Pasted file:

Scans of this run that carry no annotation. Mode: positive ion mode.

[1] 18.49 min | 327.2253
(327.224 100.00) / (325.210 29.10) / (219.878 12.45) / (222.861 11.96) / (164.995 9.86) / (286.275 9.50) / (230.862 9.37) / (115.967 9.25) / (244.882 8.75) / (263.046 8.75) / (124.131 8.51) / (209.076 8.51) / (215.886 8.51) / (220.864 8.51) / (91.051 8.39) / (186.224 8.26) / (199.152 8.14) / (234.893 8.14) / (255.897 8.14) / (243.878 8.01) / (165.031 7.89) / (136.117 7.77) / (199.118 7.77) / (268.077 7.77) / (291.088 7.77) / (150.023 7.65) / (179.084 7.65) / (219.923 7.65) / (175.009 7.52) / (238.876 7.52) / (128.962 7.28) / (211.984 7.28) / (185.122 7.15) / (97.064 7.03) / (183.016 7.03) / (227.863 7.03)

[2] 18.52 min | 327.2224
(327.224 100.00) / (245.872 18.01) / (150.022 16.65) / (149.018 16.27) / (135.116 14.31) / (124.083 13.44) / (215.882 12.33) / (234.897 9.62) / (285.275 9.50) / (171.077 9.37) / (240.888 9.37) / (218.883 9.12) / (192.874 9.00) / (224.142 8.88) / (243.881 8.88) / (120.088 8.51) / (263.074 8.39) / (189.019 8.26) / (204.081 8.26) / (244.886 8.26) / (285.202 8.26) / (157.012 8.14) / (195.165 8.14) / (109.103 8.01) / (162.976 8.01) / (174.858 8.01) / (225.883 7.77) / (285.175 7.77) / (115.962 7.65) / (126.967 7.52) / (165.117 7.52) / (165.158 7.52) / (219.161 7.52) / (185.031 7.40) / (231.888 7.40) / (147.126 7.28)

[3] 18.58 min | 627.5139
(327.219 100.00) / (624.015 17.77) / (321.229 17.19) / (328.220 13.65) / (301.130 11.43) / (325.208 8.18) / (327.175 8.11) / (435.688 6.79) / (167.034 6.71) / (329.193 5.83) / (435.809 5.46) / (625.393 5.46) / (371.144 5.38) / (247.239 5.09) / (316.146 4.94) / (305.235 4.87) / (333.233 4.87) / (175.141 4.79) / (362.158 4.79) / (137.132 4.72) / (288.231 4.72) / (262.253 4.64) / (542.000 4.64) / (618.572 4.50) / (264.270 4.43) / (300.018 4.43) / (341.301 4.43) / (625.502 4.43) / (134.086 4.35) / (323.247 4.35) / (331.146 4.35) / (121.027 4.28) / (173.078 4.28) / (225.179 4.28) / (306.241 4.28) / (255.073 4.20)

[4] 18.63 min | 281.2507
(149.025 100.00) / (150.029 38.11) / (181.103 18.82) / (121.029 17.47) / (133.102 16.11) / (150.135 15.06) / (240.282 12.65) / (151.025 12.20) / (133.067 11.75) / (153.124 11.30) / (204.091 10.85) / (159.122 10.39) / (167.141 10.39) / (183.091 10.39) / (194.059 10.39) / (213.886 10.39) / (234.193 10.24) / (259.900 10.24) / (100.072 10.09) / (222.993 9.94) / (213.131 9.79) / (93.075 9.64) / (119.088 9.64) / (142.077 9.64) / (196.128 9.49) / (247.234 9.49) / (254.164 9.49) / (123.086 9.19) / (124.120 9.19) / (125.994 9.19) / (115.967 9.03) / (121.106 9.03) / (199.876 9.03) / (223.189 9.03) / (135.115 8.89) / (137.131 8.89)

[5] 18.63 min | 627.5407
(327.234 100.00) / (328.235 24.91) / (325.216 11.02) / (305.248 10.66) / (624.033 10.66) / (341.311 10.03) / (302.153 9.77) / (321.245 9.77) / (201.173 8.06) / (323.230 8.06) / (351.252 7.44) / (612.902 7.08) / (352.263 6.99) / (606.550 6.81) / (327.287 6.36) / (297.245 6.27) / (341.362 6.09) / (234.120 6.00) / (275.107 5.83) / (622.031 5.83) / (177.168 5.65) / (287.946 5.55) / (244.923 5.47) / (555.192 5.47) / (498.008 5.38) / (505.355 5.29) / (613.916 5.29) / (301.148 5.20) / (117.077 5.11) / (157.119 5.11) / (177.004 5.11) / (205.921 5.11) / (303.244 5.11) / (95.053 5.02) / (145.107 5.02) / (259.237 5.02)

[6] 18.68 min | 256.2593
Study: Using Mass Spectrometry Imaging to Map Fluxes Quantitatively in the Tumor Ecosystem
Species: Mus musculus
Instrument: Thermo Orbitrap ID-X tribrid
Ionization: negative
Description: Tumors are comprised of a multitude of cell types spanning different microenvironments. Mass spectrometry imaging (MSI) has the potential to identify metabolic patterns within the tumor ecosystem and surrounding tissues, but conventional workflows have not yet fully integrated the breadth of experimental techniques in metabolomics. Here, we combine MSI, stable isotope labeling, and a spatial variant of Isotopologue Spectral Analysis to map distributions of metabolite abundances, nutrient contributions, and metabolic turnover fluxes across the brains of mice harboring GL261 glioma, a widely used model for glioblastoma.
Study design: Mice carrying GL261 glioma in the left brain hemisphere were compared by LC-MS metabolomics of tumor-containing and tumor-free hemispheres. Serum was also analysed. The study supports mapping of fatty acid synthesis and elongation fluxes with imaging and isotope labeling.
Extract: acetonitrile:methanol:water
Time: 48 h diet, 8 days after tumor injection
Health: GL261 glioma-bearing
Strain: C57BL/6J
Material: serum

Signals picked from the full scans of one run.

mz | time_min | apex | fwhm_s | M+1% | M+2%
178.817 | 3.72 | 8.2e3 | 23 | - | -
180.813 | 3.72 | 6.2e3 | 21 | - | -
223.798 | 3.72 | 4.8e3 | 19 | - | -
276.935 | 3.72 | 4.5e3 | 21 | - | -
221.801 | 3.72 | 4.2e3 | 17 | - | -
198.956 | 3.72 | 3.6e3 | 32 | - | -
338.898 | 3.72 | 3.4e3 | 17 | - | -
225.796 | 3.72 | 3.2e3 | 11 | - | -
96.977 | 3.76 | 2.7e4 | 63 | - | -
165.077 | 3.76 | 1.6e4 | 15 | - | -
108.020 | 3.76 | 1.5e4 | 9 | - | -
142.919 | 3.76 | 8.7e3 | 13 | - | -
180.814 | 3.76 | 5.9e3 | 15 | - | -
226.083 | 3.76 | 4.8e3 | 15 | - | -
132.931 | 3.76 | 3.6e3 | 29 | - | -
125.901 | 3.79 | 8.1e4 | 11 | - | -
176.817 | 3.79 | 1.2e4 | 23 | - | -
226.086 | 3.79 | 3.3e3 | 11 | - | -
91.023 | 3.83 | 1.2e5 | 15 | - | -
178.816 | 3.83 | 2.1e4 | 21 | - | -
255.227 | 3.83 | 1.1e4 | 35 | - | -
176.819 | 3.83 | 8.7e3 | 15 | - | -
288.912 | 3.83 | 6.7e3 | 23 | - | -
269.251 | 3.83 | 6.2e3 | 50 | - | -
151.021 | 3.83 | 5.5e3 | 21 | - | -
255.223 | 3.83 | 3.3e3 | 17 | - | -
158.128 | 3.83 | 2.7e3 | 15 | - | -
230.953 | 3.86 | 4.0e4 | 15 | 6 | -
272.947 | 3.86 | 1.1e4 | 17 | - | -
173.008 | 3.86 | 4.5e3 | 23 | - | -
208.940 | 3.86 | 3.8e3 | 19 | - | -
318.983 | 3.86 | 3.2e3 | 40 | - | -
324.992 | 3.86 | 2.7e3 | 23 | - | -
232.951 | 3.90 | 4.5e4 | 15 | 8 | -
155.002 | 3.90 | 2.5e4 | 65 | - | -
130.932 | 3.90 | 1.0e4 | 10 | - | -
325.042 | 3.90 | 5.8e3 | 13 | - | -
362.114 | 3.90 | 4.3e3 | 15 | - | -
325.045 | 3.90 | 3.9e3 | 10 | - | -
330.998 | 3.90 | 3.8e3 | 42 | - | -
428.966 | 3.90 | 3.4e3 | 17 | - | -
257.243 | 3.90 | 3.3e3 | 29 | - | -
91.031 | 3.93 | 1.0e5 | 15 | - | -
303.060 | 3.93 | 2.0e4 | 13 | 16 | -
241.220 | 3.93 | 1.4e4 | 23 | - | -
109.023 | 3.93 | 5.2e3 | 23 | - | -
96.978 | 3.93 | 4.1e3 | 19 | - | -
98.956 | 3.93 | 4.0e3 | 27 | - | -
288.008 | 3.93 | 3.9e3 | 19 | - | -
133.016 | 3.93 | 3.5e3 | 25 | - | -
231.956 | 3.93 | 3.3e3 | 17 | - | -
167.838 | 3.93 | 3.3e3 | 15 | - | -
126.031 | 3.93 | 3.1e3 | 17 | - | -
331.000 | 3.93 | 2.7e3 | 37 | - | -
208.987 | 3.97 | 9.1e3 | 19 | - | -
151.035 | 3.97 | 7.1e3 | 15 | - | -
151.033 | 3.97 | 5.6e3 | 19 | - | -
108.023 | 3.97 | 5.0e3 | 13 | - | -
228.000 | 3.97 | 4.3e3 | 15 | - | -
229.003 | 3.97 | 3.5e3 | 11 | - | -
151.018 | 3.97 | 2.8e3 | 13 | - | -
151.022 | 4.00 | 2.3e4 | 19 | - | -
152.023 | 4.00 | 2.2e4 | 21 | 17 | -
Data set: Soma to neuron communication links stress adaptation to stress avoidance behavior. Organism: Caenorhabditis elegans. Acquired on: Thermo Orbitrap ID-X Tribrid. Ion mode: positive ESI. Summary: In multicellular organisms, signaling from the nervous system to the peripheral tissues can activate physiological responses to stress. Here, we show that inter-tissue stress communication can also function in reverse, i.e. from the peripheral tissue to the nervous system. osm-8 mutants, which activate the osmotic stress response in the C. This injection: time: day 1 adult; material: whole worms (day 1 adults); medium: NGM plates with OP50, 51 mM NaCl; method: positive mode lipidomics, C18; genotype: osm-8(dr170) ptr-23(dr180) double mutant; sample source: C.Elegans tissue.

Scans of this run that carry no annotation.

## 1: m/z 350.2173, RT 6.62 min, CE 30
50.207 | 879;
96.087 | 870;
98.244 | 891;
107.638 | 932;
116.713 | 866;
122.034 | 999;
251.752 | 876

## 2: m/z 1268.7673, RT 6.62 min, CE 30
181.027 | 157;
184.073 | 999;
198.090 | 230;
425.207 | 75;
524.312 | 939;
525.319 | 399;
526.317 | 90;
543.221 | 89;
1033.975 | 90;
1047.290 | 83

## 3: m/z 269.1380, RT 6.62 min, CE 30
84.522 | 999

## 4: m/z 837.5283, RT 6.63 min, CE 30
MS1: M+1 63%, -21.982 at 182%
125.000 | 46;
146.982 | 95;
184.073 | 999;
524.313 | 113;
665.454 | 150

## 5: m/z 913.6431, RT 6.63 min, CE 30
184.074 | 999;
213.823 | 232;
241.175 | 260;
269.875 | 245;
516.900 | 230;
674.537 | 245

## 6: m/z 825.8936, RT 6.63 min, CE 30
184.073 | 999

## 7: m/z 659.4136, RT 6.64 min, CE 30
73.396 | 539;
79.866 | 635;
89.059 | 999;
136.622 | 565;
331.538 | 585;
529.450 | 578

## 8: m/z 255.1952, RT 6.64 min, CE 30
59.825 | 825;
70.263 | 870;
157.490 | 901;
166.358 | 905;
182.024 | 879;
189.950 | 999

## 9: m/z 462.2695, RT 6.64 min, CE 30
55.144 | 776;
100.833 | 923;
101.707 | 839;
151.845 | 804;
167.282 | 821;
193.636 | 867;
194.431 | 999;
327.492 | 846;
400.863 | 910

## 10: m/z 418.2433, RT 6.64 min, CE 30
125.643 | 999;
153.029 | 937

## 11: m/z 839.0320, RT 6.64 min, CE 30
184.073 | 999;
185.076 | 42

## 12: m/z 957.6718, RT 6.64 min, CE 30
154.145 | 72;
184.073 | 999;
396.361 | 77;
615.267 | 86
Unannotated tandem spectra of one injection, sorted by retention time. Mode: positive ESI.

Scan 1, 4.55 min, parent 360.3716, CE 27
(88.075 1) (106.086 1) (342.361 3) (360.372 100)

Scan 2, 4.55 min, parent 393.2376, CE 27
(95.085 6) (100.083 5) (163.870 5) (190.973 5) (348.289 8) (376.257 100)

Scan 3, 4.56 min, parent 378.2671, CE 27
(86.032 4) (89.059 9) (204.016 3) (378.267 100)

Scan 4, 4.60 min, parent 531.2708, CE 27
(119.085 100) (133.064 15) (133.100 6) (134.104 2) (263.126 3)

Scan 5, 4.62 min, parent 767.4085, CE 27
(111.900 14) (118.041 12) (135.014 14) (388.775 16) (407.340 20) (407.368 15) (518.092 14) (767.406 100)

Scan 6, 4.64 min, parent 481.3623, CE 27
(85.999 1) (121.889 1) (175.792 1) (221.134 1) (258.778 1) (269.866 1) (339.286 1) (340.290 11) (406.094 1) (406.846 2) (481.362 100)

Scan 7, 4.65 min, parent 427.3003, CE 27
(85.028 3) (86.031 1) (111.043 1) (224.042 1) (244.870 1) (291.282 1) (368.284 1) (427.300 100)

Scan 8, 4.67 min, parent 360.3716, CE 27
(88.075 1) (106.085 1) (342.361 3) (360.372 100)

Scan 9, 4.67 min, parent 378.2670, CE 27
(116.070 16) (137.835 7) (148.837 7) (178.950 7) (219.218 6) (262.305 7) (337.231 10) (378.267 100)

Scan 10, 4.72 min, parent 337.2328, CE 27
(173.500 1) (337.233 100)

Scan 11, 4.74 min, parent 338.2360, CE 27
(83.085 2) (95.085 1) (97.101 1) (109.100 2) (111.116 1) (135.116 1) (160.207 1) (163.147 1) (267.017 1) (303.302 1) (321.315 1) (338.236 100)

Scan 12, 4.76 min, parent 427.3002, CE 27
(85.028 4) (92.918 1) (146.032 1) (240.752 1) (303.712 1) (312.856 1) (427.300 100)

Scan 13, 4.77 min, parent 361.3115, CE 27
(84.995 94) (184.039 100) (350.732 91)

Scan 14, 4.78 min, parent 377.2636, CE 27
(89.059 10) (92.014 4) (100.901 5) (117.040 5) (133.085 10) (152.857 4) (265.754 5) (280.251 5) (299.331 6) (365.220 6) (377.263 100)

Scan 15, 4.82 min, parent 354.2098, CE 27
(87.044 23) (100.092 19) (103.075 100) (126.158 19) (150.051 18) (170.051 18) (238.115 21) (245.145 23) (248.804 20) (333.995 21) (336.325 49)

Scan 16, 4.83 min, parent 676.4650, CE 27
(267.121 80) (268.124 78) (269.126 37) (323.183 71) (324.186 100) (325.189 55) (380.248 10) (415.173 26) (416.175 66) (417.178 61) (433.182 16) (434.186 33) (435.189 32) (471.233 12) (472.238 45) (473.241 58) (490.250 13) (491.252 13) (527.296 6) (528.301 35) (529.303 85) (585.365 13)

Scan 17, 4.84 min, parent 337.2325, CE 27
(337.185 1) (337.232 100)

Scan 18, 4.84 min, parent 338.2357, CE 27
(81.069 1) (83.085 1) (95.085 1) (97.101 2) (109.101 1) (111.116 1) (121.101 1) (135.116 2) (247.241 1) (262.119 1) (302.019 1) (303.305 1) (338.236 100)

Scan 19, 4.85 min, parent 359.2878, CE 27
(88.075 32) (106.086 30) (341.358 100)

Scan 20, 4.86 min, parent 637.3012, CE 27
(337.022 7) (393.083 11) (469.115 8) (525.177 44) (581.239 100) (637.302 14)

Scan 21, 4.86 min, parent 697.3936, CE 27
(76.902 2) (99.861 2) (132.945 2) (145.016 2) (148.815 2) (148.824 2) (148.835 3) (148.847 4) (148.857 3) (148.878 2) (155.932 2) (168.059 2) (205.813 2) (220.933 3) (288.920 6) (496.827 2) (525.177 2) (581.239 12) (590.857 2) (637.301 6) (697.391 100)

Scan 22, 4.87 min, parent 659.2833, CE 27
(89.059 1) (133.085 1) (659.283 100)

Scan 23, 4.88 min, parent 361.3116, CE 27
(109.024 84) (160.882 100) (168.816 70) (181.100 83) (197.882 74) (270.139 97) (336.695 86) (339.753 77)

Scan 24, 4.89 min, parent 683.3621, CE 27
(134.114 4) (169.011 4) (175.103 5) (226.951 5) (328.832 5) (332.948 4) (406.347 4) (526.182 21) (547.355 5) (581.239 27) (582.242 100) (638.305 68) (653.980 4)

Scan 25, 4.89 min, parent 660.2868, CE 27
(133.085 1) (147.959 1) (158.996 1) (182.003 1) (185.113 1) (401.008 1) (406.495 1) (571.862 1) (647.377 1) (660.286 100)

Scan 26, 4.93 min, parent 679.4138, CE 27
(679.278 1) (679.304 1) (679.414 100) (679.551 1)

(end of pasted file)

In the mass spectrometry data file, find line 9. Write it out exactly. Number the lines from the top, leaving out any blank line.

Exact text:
(149.025 100.00) / (150.029 38.11) / (181.103 18.82) / (121.029 17.47) / (133.102 16.11) / (150.135 15.06) / (240.282 12.65) / (151.025 12.20) / (133.067 11.75) / (153.124 11.30) / (204.091 10.85) / (159.122 10.39) / (167.141 10.39) / (183.091 10.39) / (194.059 10.39) / (213.886 10.39) / (234.193 10.24) / (259.900 10.24) / (100.072 10.09) / (222.993 9.94) / (213.131 9.79) / (93.075 9.64) / (119.088 9.64) / (142.077 9.64) / (196.128 9.49) / (247.234 9.49) / (254.164 9.49) / (123.086 9.19) / (124.120 9.19) / (125.994 9.19) / (115.967 9.03) / (121.106 9.03) / (199.876 9.03) / (223.189 9.03) / (135.115 8.89) / (137.131 8.89)